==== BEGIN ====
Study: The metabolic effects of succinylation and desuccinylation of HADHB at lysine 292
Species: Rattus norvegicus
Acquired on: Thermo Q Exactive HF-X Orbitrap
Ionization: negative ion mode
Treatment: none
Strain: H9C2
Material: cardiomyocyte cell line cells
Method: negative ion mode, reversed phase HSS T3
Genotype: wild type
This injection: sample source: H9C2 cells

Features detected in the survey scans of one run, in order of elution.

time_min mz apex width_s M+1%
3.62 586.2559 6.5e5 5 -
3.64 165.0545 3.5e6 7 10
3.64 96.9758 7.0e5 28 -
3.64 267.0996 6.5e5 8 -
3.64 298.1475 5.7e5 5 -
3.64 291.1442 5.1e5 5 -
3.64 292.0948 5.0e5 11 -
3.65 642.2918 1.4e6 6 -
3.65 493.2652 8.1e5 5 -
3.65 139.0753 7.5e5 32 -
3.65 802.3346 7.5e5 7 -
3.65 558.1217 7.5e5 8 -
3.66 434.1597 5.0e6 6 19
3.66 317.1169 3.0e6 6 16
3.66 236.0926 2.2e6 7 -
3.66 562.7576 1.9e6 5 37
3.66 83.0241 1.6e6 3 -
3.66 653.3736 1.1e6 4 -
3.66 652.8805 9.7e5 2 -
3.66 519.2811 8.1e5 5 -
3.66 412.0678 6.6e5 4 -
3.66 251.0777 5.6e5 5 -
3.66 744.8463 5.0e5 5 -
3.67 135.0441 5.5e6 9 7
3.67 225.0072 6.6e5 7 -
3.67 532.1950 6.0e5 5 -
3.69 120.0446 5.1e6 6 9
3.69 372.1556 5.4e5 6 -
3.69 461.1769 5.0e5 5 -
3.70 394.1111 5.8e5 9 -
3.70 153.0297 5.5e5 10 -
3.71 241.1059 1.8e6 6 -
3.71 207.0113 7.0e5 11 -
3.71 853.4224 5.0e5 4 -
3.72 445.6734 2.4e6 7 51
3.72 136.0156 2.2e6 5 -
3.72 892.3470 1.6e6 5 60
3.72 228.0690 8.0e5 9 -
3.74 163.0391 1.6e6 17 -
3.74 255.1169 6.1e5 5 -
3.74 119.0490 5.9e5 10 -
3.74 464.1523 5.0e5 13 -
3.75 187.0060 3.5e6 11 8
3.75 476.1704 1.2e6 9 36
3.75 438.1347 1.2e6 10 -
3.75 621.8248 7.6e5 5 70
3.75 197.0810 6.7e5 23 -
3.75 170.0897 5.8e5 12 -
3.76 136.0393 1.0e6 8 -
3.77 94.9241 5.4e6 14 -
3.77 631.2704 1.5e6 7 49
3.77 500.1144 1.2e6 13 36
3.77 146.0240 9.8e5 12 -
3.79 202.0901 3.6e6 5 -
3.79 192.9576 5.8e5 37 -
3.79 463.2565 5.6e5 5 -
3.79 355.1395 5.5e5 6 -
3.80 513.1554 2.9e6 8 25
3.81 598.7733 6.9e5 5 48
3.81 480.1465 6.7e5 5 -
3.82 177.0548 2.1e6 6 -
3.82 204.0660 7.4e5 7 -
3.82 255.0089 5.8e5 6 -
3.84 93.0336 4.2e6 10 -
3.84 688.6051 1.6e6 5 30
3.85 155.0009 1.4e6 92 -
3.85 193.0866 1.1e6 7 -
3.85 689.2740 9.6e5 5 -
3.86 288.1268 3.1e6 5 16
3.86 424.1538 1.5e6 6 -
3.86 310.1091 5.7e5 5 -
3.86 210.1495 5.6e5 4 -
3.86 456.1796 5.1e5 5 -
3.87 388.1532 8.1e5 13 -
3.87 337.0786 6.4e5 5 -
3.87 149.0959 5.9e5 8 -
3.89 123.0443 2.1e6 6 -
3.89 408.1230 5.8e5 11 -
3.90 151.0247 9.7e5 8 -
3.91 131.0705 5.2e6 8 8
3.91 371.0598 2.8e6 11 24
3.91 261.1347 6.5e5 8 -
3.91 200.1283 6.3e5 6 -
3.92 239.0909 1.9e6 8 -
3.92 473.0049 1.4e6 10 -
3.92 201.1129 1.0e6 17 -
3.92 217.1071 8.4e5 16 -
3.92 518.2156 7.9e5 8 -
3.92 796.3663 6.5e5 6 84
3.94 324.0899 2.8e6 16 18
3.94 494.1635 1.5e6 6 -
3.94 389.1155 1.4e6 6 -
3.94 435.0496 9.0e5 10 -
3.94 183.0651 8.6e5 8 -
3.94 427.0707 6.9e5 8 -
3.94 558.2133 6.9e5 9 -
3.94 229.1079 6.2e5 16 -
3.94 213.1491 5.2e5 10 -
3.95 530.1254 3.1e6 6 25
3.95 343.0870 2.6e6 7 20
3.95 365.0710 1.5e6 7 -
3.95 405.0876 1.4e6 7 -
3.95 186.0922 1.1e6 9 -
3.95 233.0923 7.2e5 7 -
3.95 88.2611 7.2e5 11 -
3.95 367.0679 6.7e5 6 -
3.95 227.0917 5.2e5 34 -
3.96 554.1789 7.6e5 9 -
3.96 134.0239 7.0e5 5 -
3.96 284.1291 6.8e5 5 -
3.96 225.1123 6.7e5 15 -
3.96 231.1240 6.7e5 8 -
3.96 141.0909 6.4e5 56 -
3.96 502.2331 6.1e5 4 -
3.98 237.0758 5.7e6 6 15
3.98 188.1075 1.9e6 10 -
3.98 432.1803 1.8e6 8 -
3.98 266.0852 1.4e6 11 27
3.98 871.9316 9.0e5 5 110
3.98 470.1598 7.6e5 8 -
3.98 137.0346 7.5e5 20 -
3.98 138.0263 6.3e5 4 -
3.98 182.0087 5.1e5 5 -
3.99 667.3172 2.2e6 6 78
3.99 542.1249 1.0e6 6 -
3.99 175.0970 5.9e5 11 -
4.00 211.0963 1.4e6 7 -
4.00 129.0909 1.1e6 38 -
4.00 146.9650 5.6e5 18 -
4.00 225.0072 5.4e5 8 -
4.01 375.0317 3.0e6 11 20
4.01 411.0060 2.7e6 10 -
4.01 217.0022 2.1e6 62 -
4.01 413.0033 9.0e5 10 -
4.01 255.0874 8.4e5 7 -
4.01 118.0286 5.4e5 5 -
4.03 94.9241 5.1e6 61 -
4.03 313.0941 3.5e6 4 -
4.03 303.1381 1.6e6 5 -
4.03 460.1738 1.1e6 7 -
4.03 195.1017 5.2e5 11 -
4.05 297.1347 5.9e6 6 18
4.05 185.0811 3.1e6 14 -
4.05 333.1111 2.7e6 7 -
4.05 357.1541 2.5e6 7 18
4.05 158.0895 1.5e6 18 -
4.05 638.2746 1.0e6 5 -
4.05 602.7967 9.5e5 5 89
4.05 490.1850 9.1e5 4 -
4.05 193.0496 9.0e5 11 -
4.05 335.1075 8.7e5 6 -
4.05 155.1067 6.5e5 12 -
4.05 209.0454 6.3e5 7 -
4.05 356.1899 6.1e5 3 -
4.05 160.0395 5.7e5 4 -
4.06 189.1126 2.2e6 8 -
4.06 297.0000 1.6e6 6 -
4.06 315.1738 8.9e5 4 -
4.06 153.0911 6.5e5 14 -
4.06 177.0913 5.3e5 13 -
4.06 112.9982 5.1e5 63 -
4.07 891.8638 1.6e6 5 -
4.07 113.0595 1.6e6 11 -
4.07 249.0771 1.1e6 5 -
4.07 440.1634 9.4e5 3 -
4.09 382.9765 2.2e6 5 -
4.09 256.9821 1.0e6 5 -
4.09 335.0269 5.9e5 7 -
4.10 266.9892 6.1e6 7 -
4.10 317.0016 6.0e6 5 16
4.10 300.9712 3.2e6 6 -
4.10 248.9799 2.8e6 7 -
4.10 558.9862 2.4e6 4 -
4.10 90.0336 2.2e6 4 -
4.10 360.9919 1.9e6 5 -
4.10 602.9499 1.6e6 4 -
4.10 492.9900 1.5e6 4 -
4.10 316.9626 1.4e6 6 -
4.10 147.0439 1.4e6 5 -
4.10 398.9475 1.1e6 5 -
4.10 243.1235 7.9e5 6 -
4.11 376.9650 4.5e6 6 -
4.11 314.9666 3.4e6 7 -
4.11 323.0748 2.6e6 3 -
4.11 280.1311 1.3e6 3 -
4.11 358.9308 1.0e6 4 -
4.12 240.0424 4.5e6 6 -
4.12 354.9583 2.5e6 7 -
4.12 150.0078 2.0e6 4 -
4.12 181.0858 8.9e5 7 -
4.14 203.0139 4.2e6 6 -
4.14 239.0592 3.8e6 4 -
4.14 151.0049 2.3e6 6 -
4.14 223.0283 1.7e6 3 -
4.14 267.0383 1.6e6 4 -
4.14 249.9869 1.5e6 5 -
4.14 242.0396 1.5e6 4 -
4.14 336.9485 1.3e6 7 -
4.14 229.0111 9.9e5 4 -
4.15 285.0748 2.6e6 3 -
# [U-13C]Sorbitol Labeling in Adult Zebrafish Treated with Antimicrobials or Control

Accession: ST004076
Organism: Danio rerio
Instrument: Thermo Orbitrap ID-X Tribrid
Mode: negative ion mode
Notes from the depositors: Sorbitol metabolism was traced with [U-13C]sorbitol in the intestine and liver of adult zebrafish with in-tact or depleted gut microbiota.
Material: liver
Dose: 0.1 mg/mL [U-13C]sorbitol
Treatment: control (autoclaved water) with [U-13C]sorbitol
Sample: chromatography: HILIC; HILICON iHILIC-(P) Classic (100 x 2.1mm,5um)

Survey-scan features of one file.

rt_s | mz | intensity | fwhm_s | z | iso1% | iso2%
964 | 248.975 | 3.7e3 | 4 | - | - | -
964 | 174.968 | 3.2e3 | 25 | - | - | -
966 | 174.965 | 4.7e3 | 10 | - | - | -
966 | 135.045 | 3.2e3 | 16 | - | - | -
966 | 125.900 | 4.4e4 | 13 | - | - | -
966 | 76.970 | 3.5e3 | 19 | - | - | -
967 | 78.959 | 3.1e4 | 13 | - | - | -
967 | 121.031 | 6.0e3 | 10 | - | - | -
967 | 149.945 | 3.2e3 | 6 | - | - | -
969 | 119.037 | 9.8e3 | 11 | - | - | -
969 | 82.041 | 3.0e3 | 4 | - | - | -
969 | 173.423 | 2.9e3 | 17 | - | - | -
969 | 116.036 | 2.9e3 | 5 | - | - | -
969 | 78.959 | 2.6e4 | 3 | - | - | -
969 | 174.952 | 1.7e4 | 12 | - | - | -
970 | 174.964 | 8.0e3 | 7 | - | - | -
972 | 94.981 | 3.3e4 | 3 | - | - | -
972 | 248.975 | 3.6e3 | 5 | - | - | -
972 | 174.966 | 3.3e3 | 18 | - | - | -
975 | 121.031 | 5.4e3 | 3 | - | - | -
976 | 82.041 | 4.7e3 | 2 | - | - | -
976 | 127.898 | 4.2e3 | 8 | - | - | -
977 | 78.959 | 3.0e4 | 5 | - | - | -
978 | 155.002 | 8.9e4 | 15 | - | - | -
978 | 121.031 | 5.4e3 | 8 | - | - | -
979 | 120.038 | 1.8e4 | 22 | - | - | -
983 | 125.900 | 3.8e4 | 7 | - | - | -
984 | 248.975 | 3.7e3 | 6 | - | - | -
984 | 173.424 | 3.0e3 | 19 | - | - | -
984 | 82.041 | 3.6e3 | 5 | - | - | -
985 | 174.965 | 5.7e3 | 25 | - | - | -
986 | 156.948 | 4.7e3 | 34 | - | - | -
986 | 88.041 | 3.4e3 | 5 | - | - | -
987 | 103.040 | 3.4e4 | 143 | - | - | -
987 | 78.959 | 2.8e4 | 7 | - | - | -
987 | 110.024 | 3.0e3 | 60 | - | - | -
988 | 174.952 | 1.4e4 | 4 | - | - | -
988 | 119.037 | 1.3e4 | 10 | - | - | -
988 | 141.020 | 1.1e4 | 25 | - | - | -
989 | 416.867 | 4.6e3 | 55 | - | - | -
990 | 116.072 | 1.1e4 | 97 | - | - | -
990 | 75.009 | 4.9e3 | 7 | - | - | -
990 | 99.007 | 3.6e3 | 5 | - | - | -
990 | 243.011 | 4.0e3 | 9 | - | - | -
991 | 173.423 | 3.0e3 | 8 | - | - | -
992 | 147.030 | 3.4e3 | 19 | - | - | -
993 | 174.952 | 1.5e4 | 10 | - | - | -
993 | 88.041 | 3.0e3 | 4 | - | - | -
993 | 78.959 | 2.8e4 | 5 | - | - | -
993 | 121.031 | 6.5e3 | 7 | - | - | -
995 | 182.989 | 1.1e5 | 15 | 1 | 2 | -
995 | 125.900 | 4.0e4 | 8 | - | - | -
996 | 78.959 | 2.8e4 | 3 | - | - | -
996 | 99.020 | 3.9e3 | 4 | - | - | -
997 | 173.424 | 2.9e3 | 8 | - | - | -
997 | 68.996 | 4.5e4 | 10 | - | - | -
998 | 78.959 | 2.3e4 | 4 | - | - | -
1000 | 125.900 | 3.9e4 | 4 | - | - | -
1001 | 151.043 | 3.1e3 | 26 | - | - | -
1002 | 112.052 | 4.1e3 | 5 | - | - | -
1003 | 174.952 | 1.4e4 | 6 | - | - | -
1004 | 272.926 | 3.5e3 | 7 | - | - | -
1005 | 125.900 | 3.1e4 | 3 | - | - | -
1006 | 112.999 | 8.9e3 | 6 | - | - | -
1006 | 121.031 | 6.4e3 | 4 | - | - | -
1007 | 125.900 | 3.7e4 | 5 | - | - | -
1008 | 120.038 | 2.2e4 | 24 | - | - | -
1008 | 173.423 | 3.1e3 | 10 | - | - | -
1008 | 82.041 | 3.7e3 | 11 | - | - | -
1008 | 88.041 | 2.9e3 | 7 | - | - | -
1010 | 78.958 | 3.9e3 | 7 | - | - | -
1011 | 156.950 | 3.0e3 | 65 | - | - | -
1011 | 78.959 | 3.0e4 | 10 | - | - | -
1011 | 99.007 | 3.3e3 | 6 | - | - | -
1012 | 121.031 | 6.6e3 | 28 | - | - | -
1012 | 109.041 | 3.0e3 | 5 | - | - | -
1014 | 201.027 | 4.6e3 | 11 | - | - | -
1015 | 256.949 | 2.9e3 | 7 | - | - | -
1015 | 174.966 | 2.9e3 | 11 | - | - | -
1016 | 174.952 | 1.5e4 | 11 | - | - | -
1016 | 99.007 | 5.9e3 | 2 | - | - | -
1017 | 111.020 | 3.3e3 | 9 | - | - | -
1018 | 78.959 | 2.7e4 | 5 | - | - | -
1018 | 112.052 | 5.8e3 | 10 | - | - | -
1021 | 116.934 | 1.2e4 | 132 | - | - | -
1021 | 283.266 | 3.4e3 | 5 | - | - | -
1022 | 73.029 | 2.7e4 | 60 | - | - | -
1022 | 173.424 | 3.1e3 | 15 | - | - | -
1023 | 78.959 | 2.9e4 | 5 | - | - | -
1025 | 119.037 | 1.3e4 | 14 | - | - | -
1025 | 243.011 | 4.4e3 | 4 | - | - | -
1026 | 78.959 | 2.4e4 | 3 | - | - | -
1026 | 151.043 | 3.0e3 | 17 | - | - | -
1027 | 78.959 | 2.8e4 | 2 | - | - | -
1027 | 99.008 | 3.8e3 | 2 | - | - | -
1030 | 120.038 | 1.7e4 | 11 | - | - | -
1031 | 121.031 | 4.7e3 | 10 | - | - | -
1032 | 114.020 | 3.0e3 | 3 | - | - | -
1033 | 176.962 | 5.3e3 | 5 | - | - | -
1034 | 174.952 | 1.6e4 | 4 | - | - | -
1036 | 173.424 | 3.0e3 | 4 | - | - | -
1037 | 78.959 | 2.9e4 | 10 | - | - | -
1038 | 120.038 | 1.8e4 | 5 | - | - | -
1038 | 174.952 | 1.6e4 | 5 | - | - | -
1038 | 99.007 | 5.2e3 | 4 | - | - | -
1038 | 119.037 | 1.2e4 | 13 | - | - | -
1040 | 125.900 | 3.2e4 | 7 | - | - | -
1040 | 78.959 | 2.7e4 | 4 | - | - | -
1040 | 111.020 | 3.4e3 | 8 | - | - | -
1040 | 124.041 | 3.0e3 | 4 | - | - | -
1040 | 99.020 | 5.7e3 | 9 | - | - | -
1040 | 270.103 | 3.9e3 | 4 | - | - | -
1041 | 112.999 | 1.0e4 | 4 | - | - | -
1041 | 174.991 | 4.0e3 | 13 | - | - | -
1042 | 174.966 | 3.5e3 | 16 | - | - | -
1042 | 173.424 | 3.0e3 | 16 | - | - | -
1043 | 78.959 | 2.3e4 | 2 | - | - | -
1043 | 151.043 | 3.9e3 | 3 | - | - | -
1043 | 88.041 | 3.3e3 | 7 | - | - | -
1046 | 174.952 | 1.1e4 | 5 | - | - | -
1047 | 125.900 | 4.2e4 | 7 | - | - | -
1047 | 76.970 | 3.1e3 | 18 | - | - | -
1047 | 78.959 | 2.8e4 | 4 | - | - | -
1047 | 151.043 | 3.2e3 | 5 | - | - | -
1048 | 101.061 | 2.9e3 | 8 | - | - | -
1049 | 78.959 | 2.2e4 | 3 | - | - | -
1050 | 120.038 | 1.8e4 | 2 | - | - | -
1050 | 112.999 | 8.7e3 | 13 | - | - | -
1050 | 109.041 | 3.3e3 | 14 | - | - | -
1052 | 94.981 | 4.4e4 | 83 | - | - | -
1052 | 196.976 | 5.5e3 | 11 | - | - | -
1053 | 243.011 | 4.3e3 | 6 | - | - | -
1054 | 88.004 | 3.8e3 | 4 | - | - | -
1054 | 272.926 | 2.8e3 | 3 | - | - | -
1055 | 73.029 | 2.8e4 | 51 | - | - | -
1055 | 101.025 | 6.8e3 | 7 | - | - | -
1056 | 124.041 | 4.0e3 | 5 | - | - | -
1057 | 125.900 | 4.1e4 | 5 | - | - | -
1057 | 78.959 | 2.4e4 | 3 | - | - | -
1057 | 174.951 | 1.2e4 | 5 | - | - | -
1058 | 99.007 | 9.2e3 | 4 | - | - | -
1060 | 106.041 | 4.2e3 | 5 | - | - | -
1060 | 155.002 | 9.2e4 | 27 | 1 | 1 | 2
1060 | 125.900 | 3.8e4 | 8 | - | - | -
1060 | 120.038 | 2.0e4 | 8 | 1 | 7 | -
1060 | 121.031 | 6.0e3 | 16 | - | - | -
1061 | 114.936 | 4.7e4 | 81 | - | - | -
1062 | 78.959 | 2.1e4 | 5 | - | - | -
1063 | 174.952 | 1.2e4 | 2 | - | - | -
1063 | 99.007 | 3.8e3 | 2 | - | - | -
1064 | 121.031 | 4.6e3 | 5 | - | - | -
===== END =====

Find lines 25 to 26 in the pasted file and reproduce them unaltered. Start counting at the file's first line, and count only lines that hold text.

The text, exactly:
3.66 434.1597 5.0e6 6 19
3.66 317.1169 3.0e6 6 16